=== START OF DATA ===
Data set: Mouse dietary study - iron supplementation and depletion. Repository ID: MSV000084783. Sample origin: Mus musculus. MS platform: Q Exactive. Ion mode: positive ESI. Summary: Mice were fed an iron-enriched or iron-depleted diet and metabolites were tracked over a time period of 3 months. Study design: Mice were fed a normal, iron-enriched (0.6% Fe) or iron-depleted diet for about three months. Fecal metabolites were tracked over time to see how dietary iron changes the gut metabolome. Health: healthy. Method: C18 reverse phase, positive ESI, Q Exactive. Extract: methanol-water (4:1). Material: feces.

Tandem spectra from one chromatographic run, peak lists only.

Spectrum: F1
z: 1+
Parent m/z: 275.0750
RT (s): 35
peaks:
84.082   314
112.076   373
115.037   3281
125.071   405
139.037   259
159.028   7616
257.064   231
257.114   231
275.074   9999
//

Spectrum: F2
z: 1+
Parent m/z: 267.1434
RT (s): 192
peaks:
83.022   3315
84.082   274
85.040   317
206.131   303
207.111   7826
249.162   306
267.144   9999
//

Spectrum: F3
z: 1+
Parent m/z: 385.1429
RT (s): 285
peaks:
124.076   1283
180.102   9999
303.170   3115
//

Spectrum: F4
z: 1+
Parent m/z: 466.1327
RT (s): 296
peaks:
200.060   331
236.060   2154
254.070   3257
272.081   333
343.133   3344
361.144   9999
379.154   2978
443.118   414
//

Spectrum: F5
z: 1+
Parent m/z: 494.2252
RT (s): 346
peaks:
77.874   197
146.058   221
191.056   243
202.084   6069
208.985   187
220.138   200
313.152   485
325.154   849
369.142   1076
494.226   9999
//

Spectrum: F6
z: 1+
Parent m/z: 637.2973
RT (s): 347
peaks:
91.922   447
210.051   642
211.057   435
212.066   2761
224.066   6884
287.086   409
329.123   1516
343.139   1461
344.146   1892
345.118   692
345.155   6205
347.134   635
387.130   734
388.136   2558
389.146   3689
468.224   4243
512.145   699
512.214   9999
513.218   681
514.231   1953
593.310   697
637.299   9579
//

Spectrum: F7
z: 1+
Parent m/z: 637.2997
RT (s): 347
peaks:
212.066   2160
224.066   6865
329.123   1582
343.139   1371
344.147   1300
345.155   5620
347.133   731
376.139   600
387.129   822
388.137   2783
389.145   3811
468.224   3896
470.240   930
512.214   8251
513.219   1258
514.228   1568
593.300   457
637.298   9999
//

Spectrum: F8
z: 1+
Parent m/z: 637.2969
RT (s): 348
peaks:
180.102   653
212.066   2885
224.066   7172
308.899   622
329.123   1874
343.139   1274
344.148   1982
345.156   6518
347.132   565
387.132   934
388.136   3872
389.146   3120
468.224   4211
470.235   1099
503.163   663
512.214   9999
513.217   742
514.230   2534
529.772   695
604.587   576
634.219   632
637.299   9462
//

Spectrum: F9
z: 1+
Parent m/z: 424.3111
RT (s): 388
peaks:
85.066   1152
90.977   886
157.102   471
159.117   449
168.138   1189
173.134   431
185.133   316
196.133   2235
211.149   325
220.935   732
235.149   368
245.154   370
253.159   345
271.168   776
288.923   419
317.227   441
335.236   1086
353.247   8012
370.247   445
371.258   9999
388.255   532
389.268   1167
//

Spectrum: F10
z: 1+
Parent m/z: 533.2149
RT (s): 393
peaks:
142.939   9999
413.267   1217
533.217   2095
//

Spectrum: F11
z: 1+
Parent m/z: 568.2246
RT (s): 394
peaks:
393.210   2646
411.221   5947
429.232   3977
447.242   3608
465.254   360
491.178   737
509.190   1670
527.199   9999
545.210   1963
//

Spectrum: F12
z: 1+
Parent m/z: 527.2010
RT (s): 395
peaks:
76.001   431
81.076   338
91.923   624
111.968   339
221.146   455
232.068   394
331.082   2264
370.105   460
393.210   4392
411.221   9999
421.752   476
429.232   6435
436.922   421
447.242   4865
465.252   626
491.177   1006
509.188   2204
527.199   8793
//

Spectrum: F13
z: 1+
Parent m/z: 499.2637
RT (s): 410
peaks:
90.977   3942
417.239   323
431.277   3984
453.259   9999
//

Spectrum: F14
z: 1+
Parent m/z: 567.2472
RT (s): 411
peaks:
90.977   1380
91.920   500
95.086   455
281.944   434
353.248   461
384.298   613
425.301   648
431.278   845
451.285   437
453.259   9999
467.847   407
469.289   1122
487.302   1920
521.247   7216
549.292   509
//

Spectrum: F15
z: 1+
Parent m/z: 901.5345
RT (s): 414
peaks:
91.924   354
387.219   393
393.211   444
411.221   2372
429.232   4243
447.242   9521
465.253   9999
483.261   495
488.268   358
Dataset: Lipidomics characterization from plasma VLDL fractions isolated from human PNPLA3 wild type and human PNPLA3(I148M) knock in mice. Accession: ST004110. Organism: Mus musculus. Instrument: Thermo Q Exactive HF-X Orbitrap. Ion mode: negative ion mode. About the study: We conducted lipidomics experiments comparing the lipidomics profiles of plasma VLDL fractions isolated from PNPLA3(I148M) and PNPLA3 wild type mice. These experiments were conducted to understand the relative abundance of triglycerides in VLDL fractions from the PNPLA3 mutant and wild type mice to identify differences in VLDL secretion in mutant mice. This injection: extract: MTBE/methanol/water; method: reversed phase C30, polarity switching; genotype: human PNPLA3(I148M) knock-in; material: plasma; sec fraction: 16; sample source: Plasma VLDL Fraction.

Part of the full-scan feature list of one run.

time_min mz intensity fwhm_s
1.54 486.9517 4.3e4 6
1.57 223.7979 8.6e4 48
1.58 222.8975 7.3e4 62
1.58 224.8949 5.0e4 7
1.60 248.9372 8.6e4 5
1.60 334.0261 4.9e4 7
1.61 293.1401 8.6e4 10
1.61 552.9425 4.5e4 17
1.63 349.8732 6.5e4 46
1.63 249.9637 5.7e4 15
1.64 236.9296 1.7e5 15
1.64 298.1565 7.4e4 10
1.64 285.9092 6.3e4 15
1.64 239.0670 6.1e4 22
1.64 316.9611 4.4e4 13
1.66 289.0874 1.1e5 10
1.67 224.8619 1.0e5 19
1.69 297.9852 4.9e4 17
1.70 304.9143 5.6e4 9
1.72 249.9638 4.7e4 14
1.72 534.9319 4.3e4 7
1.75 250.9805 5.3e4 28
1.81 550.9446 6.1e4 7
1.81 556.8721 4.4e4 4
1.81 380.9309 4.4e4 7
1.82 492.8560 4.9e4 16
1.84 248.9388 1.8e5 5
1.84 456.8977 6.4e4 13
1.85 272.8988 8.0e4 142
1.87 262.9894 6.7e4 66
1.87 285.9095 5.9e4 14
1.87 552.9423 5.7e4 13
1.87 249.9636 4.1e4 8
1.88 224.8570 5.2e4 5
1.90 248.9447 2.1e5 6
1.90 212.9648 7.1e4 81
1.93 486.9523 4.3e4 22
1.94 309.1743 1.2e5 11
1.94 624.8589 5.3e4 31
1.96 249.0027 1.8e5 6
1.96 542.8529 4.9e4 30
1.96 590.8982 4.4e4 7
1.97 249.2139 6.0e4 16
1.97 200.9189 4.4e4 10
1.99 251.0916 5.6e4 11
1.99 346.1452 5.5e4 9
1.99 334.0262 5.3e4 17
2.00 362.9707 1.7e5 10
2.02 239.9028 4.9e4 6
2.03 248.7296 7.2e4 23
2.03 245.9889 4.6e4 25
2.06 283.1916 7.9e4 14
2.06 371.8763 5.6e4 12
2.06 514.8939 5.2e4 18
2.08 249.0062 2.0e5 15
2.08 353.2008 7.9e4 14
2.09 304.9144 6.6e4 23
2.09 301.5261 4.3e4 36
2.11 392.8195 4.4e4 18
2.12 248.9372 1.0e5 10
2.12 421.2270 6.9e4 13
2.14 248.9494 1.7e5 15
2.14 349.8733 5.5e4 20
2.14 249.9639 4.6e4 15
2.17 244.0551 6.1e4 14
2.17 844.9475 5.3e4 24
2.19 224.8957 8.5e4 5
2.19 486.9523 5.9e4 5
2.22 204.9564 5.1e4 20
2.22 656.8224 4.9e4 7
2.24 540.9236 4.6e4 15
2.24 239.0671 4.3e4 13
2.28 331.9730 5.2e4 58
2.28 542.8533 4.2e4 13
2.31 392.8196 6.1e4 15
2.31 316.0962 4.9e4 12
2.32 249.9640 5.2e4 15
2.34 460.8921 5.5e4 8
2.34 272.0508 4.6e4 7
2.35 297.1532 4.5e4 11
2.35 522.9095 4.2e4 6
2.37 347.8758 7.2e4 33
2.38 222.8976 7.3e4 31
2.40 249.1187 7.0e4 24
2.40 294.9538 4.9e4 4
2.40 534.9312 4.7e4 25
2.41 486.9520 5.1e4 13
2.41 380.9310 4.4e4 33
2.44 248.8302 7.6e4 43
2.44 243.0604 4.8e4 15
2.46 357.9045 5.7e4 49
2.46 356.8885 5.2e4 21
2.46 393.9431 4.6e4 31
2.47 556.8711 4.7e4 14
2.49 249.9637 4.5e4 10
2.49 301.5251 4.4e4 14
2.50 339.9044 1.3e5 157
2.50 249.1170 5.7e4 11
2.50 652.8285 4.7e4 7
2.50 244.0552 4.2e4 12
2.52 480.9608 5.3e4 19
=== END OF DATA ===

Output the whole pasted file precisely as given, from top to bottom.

Data set: Mouse dietary study - iron supplementation and depletion. Repository ID: MSV000084783. Sample origin: Mus musculus. MS platform: Q Exactive. Ion mode: positive ESI. Summary: Mice were fed an iron-enriched or iron-depleted diet and metabolites were tracked over a time period of 3 months. Study design: Mice were fed a normal, iron-enriched (0.6% Fe) or iron-depleted diet for about three months. Fecal metabolites were tracked over time to see how dietary iron changes the gut metabolome. Health: healthy. Method: C18 reverse phase, positive ESI, Q Exactive. Extract: methanol-water (4:1). Material: feces.

Tandem spectra from one chromatographic run, peak lists only.

Spectrum: F1
z: 1+
Parent m/z: 275.0750
RT (s): 35
peaks:
84.082   314
112.076   373
115.037   3281
125.071   405
139.037   259
159.028   7616
257.064   231
257.114   231
275.074   9999
//

Spectrum: F2
z: 1+
Parent m/z: 267.1434
RT (s): 192
peaks:
83.022   3315
84.082   274
85.040   317
206.131   303
207.111   7826
249.162   306
267.144   9999
//

Spectrum: F3
z: 1+
Parent m/z: 385.1429
RT (s): 285
peaks:
124.076   1283
180.102   9999
303.170   3115
//

Spectrum: F4
z: 1+
Parent m/z: 466.1327
RT (s): 296
peaks:
200.060   331
236.060   2154
254.070   3257
272.081   333
343.133   3344
361.144   9999
379.154   2978
443.118   414
//

Spectrum: F5
z: 1+
Parent m/z: 494.2252
RT (s): 346
peaks:
77.874   197
146.058   221
191.056   243
202.084   6069
208.985   187
220.138   200
313.152   485
325.154   849
369.142   1076
494.226   9999
//

Spectrum: F6
z: 1+
Parent m/z: 637.2973
RT (s): 347
peaks:
91.922   447
210.051   642
211.057   435
212.066   2761
224.066   6884
287.086   409
329.123   1516
343.139   1461
344.146   1892
345.118   692
345.155   6205
347.134   635
387.130   734
388.136   2558
389.146   3689
468.224   4243
512.145   699
512.214   9999
513.218   681
514.231   1953
593.310   697
637.299   9579
//

Spectrum: F7
z: 1+
Parent m/z: 637.2997
RT (s): 347
peaks:
212.066   2160
224.066   6865
329.123   1582
343.139   1371
344.147   1300
345.155   5620
347.133   731
376.139   600
387.129   822
388.137   2783
389.145   3811
468.224   3896
470.240   930
512.214   8251
513.219   1258
514.228   1568
593.300   457
637.298   9999
//

Spectrum: F8
z: 1+
Parent m/z: 637.2969
RT (s): 348
peaks:
180.102   653
212.066   2885
224.066   7172
308.899   622
329.123   1874
343.139   1274
344.148   1982
345.156   6518
347.132   565
387.132   934
388.136   3872
389.146   3120
468.224   4211
470.235   1099
503.163   663
512.214   9999
513.217   742
514.230   2534
529.772   695
604.587   576
634.219   632
637.299   9462
//

Spectrum: F9
z: 1+
Parent m/z: 424.3111
RT (s): 388
peaks:
85.066   1152
90.977   886
157.102   471
159.117   449
168.138   1189
173.134   431
185.133   316
196.133   2235
211.149   325
220.935   732
235.149   368
245.154   370
253.159   345
271.168   776
288.923   419
317.227   441
335.236   1086
353.247   8012
370.247   445
371.258   9999
388.255   532
389.268   1167
//

Spectrum: F10
z: 1+
Parent m/z: 533.2149
RT (s): 393
peaks:
142.939   9999
413.267   1217
533.217   2095
//

Spectrum: F11
z: 1+
Parent m/z: 568.2246
RT (s): 394
peaks:
393.210   2646
411.221   5947
429.232   3977
447.242   3608
465.254   360
491.178   737
509.190   1670
527.199   9999
545.210   1963
//

Spectrum: F12
z: 1+
Parent m/z: 527.2010
RT (s): 395
peaks:
76.001   431
81.076   338
91.923   624
111.968   339
221.146   455
232.068   394
331.082   2264
370.105   460
393.210   4392
411.221   9999
421.752   476
429.232   6435
436.922   421
447.242   4865
465.252   626
491.177   1006
509.188   2204
527.199   8793
//

Spectrum: F13
z: 1+
Parent m/z: 499.2637
RT (s): 410
peaks:
90.977   3942
417.239   323
431.277   3984
453.259   9999
//

Spectrum: F14
z: 1+
Parent m/z: 567.2472
RT (s): 411
peaks:
90.977   1380
91.920   500
95.086   455
281.944   434
353.248   461
384.298   613
425.301   648
431.278   845
451.285   437
453.259   9999
467.847   407
469.289   1122
487.302   1920
521.247   7216
549.292   509
//

Spectrum: F15
z: 1+
Parent m/z: 901.5345
RT (s): 414
peaks:
91.924   354
387.219   393
393.211   444
411.221   2372
429.232   4243
447.242   9521
465.253   9999
483.261   495
488.268   358
Dataset: Lipidomics characterization from plasma VLDL fractions isolated from human PNPLA3 wild type and human PNPLA3(I148M) knock in mice. Accession: ST004110. Organism: Mus musculus. Instrument: Thermo Q Exactive HF-X Orbitrap. Ion mode: negative ion mode. About the study: We conducted lipidomics experiments comparing the lipidomics profiles of plasma VLDL fractions isolated from PNPLA3(I148M) and PNPLA3 wild type mice. These experiments were conducted to understand the relative abundance of triglycerides in VLDL fractions from the PNPLA3 mutant and wild type mice to identify differences in VLDL secretion in mutant mice. This injection: extract: MTBE/methanol/water; method: reversed phase C30, polarity switching; genotype: human PNPLA3(I148M) knock-in; material: plasma; sec fraction: 16; sample source: Plasma VLDL Fraction.

Part of the full-scan feature list of one run.

time_min mz intensity fwhm_s
1.54 486.9517 4.3e4 6
1.57 223.7979 8.6e4 48
1.58 222.8975 7.3e4 62
1.58 224.8949 5.0e4 7
1.60 248.9372 8.6e4 5
1.60 334.0261 4.9e4 7
1.61 293.1401 8.6e4 10
1.61 552.9425 4.5e4 17
1.63 349.8732 6.5e4 46
1.63 249.9637 5.7e4 15
1.64 236.9296 1.7e5 15
1.64 298.1565 7.4e4 10
1.64 285.9092 6.3e4 15
1.64 239.0670 6.1e4 22
1.64 316.9611 4.4e4 13
1.66 289.0874 1.1e5 10
1.67 224.8619 1.0e5 19
1.69 297.9852 4.9e4 17
1.70 304.9143 5.6e4 9
1.72 249.9638 4.7e4 14
1.72 534.9319 4.3e4 7
1.75 250.9805 5.3e4 28
1.81 550.9446 6.1e4 7
1.81 556.8721 4.4e4 4
1.81 380.9309 4.4e4 7
1.82 492.8560 4.9e4 16
1.84 248.9388 1.8e5 5
1.84 456.8977 6.4e4 13
1.85 272.8988 8.0e4 142
1.87 262.9894 6.7e4 66
1.87 285.9095 5.9e4 14
1.87 552.9423 5.7e4 13
1.87 249.9636 4.1e4 8
1.88 224.8570 5.2e4 5
1.90 248.9447 2.1e5 6
1.90 212.9648 7.1e4 81
1.93 486.9523 4.3e4 22
1.94 309.1743 1.2e5 11
1.94 624.8589 5.3e4 31
1.96 249.0027 1.8e5 6
1.96 542.8529 4.9e4 30
1.96 590.8982 4.4e4 7
1.97 249.2139 6.0e4 16
1.97 200.9189 4.4e4 10
1.99 251.0916 5.6e4 11
1.99 346.1452 5.5e4 9
1.99 334.0262 5.3e4 17
2.00 362.9707 1.7e5 10
2.02 239.9028 4.9e4 6
2.03 248.7296 7.2e4 23
2.03 245.9889 4.6e4 25
2.06 283.1916 7.9e4 14
2.06 371.8763 5.6e4 12
2.06 514.8939 5.2e4 18
2.08 249.0062 2.0e5 15
2.08 353.2008 7.9e4 14
2.09 304.9144 6.6e4 23
2.09 301.5261 4.3e4 36
2.11 392.8195 4.4e4 18
2.12 248.9372 1.0e5 10
2.12 421.2270 6.9e4 13
2.14 248.9494 1.7e5 15
2.14 349.8733 5.5e4 20
2.14 249.9639 4.6e4 15
2.17 244.0551 6.1e4 14
2.17 844.9475 5.3e4 24
2.19 224.8957 8.5e4 5
2.19 486.9523 5.9e4 5
2.22 204.9564 5.1e4 20
2.22 656.8224 4.9e4 7
2.24 540.9236 4.6e4 15
2.24 239.0671 4.3e4 13
2.28 331.9730 5.2e4 58
2.28 542.8533 4.2e4 13
2.31 392.8196 6.1e4 15
2.31 316.0962 4.9e4 12
2.32 249.9640 5.2e4 15
2.34 460.8921 5.5e4 8
2.34 272.0508 4.6e4 7
2.35 297.1532 4.5e4 11
2.35 522.9095 4.2e4 6
2.37 347.8758 7.2e4 33
2.38 222.8976 7.3e4 31
2.40 249.1187 7.0e4 24
2.40 294.9538 4.9e4 4
2.40 534.9312 4.7e4 25
2.41 486.9520 5.1e4 13
2.41 380.9310 4.4e4 33
2.44 248.8302 7.6e4 43
2.44 243.0604 4.8e4 15
2.46 357.9045 5.7e4 49
2.46 356.8885 5.2e4 21
2.46 393.9431 4.6e4 31
2.47 556.8711 4.7e4 14
2.49 249.9637 4.5e4 10
2.49 301.5251 4.4e4 14
2.50 339.9044 1.3e5 157
2.50 249.1170 5.7e4 11
2.50 652.8285 4.7e4 7
2.50 244.0552 4.2e4 12
2.52 480.9608 5.3e4 19